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Oracle PL/SQL Programming: A Developer's Workbook by Andrew Odewahn, Steven Feuerstein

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Expert

4-37.

Rewrite the following PL/SQL block so that it allows each of the following SQL DML statements to execute, even if any of the others fail:

BEGIN
   UPDATE emp SET empno = 100 WHERE empno > 5000;
   DELETE FROM dept WHERE deptno = 10;
   DELETE FROM emp WHERE deptno = 10;
END;

4-38.

Write a PL/SQL block that handles by name the following Oracle error:

ORA-01014: ORACLE shutdown in progress.

The exception handler should display an appropriate message and then reraise the exception.

4-39.

Which of the following uses of the EXCEPTION_INIT pragma are valid, which are invalid, and why?

  1. DECLARE
       bad_date EXCEPTION;
       PRAGMA EXCEPTION_INIT (bad_date, -1843);
  2. DECLARE
       bad_date EXCEPTION;
       PRAGMA EXCEPTION_INIT (bad_date, 1843);
  3. DECLARE
       bad_date EXCEPTION;
       PRAGMA EXCEPTION_INIT (-1843, bad_date);
  4. DECLARE
       bad_date EXCEPTION;
       err_num PLS_INTEGER := -1843;
       PRAGMA EXCEPTION_INIT (bad_date, err_num);
  5. DECLARE
       bad_date EXCEPTION;
       PRAGMA EXCEPTION_INIT (bad_date, ORA-01843);
  6. DECLARE
       bad_date EXCEPTION;
       PRAGMA EXCEPTION_INIT (bad_date, -01843);

4-40.

What shows up on your screen when you run the following block of code in your execution environment as a top-level PL/SQL block? Explain the behavior.

DECLARE
   d VARCHAR2(1);
   no_data_found EXCEPTION;
BEGIN
   SELECT dummy INTO d FROM dual WHERE 1=2;

   IF d IS NULL
   THEN
      RAISE no_data_found;
   END IF;
EXCEPTION
   WHEN no_data_found
   THEN
      DBMS_OUTPUT.PUT_LINE ('Trapped the error!?');
END;

4-41.

Change the code in 4-40 so that a NO_DATA_FOUND exception is trapped and handled. If you want to play around with various possible solutions, check out this code in myndf.sql on this book’s web page.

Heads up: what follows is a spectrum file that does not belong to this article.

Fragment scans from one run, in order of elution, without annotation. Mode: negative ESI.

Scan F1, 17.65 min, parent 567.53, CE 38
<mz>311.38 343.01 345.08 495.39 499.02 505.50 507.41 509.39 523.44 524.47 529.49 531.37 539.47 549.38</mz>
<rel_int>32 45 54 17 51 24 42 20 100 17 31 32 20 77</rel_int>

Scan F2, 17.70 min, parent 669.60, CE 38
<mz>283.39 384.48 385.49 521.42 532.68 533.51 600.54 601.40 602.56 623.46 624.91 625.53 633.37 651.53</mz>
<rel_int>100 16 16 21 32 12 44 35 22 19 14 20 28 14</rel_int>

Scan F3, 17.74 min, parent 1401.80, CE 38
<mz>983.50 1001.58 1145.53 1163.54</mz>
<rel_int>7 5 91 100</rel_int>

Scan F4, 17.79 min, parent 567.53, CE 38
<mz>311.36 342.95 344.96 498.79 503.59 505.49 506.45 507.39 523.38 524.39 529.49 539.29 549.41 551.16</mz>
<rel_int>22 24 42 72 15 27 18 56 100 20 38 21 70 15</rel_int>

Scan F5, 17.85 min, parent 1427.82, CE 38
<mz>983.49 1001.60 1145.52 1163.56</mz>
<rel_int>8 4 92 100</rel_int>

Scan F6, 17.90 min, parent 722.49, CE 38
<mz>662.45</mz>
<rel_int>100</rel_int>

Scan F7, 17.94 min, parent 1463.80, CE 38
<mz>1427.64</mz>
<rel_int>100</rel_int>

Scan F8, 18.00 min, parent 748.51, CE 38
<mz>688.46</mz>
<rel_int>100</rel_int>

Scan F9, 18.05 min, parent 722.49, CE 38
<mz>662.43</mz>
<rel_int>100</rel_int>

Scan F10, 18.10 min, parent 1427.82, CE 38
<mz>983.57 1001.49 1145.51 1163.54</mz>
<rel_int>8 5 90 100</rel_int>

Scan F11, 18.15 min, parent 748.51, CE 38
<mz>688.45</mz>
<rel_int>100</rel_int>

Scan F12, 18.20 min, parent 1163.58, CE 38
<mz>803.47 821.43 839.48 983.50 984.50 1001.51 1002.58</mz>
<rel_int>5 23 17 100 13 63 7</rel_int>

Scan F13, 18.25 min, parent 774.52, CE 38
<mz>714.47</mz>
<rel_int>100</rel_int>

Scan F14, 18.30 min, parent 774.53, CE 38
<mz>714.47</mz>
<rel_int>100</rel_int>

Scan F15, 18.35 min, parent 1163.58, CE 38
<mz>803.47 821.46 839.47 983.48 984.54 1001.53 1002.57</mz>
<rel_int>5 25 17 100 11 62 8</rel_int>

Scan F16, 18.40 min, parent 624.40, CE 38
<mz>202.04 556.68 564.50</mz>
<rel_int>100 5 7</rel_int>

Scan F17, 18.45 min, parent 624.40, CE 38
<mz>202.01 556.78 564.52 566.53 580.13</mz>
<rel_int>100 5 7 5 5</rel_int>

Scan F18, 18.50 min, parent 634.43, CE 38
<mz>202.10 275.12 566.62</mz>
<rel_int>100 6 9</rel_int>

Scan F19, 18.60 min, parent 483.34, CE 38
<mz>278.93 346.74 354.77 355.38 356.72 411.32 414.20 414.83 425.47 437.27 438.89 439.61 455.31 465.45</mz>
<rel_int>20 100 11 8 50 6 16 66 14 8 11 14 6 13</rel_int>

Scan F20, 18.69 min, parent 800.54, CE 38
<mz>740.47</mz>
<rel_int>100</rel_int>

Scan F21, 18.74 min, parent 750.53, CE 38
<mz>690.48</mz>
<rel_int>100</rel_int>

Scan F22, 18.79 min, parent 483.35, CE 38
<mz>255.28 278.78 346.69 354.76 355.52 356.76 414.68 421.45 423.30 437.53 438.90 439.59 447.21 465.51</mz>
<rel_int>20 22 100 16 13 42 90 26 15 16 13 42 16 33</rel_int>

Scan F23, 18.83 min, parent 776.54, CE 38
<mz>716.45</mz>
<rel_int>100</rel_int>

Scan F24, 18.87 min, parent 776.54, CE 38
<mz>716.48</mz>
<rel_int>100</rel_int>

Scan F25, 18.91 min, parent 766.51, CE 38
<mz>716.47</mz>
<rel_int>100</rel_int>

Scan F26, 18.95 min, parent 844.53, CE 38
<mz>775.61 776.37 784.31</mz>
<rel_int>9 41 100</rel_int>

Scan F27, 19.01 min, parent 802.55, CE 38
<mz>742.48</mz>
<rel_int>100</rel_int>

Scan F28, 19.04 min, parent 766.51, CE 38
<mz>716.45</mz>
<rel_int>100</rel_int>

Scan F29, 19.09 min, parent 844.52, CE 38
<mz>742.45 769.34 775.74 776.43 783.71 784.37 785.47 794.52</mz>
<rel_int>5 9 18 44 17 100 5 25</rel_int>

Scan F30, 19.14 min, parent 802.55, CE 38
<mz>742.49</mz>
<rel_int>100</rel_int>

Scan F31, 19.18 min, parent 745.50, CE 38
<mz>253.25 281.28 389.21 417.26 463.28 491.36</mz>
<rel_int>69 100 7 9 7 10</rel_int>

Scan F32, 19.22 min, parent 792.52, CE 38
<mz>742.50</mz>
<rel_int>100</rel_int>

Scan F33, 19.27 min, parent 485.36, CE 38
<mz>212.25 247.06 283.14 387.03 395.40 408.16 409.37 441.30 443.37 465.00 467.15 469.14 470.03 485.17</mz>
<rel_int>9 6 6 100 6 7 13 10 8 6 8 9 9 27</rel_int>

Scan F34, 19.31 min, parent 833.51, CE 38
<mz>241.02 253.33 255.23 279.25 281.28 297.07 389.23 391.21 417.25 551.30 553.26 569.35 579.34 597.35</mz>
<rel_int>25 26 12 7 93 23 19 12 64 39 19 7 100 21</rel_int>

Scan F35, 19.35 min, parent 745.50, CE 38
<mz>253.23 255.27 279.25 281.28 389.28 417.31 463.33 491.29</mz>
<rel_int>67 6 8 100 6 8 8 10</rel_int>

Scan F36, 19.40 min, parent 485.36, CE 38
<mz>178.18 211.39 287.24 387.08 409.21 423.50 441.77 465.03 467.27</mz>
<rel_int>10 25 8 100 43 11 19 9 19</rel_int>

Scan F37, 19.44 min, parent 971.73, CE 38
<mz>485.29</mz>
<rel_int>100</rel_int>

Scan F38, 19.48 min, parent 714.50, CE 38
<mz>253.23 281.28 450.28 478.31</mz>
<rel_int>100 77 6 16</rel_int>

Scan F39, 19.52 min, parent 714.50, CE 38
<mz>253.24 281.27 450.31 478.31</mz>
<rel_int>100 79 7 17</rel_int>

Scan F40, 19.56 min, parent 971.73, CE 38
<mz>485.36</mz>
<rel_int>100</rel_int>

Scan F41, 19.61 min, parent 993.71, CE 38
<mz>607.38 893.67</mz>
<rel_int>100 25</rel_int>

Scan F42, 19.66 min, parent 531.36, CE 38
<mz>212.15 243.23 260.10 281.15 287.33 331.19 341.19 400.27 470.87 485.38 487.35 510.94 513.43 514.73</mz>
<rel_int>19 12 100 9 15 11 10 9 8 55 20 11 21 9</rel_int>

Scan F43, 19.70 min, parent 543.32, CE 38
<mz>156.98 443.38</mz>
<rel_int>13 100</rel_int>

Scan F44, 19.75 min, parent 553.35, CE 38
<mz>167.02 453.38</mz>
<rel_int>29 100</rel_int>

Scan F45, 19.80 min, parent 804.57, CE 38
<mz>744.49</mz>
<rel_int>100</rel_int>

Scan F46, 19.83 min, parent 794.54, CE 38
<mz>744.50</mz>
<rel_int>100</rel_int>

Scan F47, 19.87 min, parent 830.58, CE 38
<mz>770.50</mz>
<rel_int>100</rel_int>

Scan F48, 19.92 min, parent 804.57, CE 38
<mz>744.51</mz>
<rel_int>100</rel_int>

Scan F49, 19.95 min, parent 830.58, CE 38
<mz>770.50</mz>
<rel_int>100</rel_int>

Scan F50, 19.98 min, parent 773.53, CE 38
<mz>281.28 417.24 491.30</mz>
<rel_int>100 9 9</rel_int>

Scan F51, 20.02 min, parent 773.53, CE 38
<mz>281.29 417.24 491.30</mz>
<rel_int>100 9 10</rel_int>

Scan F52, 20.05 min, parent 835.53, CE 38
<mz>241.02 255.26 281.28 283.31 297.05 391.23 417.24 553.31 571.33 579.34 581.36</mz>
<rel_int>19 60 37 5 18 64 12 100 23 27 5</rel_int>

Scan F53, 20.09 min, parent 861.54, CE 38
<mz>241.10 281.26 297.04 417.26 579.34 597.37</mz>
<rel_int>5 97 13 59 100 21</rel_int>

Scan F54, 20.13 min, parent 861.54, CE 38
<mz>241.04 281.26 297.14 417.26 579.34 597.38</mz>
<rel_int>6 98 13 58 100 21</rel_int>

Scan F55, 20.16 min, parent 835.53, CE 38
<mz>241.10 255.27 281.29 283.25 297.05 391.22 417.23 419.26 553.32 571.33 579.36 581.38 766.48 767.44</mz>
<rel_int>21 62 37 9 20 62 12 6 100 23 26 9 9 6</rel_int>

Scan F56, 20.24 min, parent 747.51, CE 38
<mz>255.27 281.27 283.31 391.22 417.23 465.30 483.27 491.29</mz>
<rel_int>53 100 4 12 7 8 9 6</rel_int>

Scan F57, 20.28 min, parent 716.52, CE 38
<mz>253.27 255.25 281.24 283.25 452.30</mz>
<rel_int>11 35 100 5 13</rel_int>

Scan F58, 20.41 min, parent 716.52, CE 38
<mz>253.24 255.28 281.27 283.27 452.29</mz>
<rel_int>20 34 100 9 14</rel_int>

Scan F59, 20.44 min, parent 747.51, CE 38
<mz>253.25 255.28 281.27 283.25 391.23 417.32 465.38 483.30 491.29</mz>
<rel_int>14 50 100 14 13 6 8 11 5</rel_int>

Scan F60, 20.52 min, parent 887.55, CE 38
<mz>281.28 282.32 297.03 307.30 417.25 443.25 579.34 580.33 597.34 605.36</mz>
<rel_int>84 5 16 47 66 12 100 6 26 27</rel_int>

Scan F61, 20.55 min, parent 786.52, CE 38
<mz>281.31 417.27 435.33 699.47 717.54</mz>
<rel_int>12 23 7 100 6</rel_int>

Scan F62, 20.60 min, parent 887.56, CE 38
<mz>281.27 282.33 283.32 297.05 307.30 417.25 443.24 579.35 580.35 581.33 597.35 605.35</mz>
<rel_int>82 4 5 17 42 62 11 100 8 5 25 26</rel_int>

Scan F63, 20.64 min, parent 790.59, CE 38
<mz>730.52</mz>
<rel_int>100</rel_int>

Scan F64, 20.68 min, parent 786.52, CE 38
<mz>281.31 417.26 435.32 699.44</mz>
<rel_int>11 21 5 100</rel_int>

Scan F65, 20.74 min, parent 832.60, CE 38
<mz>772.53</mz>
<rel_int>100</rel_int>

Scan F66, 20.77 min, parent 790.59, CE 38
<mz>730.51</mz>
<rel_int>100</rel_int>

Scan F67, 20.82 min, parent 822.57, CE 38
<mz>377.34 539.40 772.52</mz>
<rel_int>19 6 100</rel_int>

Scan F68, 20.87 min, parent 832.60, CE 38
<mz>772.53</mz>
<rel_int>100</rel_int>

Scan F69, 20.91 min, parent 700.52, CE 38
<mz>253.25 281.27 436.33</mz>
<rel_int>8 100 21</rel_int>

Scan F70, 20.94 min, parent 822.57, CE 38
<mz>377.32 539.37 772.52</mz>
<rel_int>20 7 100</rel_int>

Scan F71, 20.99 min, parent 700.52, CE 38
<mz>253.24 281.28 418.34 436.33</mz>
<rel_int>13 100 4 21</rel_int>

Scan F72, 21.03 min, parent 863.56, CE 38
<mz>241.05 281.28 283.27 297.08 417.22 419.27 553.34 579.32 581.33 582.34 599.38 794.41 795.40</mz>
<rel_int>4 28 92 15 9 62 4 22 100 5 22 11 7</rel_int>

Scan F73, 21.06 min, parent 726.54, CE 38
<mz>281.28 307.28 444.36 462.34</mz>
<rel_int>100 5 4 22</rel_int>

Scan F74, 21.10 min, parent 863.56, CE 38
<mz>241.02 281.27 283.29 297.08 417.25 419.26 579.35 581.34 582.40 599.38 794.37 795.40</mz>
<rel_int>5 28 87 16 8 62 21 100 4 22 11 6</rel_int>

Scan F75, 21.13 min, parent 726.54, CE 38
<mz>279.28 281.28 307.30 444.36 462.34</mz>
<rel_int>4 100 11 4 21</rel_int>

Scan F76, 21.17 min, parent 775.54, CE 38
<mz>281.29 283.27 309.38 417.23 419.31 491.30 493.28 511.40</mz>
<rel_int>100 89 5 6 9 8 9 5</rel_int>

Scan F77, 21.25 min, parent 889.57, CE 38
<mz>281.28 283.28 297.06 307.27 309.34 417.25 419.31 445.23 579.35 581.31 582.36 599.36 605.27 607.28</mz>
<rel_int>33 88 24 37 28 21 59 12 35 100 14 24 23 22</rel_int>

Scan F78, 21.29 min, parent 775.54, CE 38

4-42.

First, compile the valerr package as shown here (can you imagine a more poorly named function?):


/* Filename on web page: valerr.pkg */
CREATE OR REPLACE PACKAGE valerr
IS
   FUNCTION get RETURN VARCHAR2;
END valerr;
/
CREATE OR REPLACE PACKAGE BODY valerr
IS
   v VARCHAR2(1) := 'ABC';

   FUNCTION get RETURN VARCHAR2
   IS
   BEGIN
      RETURN v;
   END;
BEGIN
   DBMS_OUTPUT.PUT_LINE ('Before I show you v...');

EXCEPTION
  WHEN OTHERS
  THEN
    DBMS_OUTPUT.PUT_LINE ('Trapped the error!');

END valerr;
/

Then call DBMS_OUTPUT.PUT_LINE to display the value returned by the valerr.get function as follows:

SQL> EXEC DBMS_OUTPUT.PUT_LINE  ('Value of v is ' || valerr.get);

What information is displayed on the screen? What is displayed if you execute the same line of code a second time?

4-43.

You are working on a program that requires exclusive access to data in the EMP table. You attempt to lock the rows using a SELECT FOR UPDATE. If you cannot immediately acquire the lock, you should simply print a message to try again later. If you do acquire the lock, print the name of each employee using a loop.

4-44.

While helping a friend time his new program, you decide to calculate the elapsed time from executing the code as follows (note that you are better off using DBMS_UTILITY.GET_TIME instead of SYSDATE):

DECLARE
  start_time DATE;
  end_time DATE;
BEGIN
  start_time := SYSDATE;
  DBMS_OUTPUT.PUT_LINE ('Filler code...');
  end_time := SYSDATE;
  DBMS_OUTPUT.PUT_LINE (end_time - start_time);
END;

When you execute this block, you receive the following output, but you can successfully execute the new procedure on its own:

*
ERROR at line 1: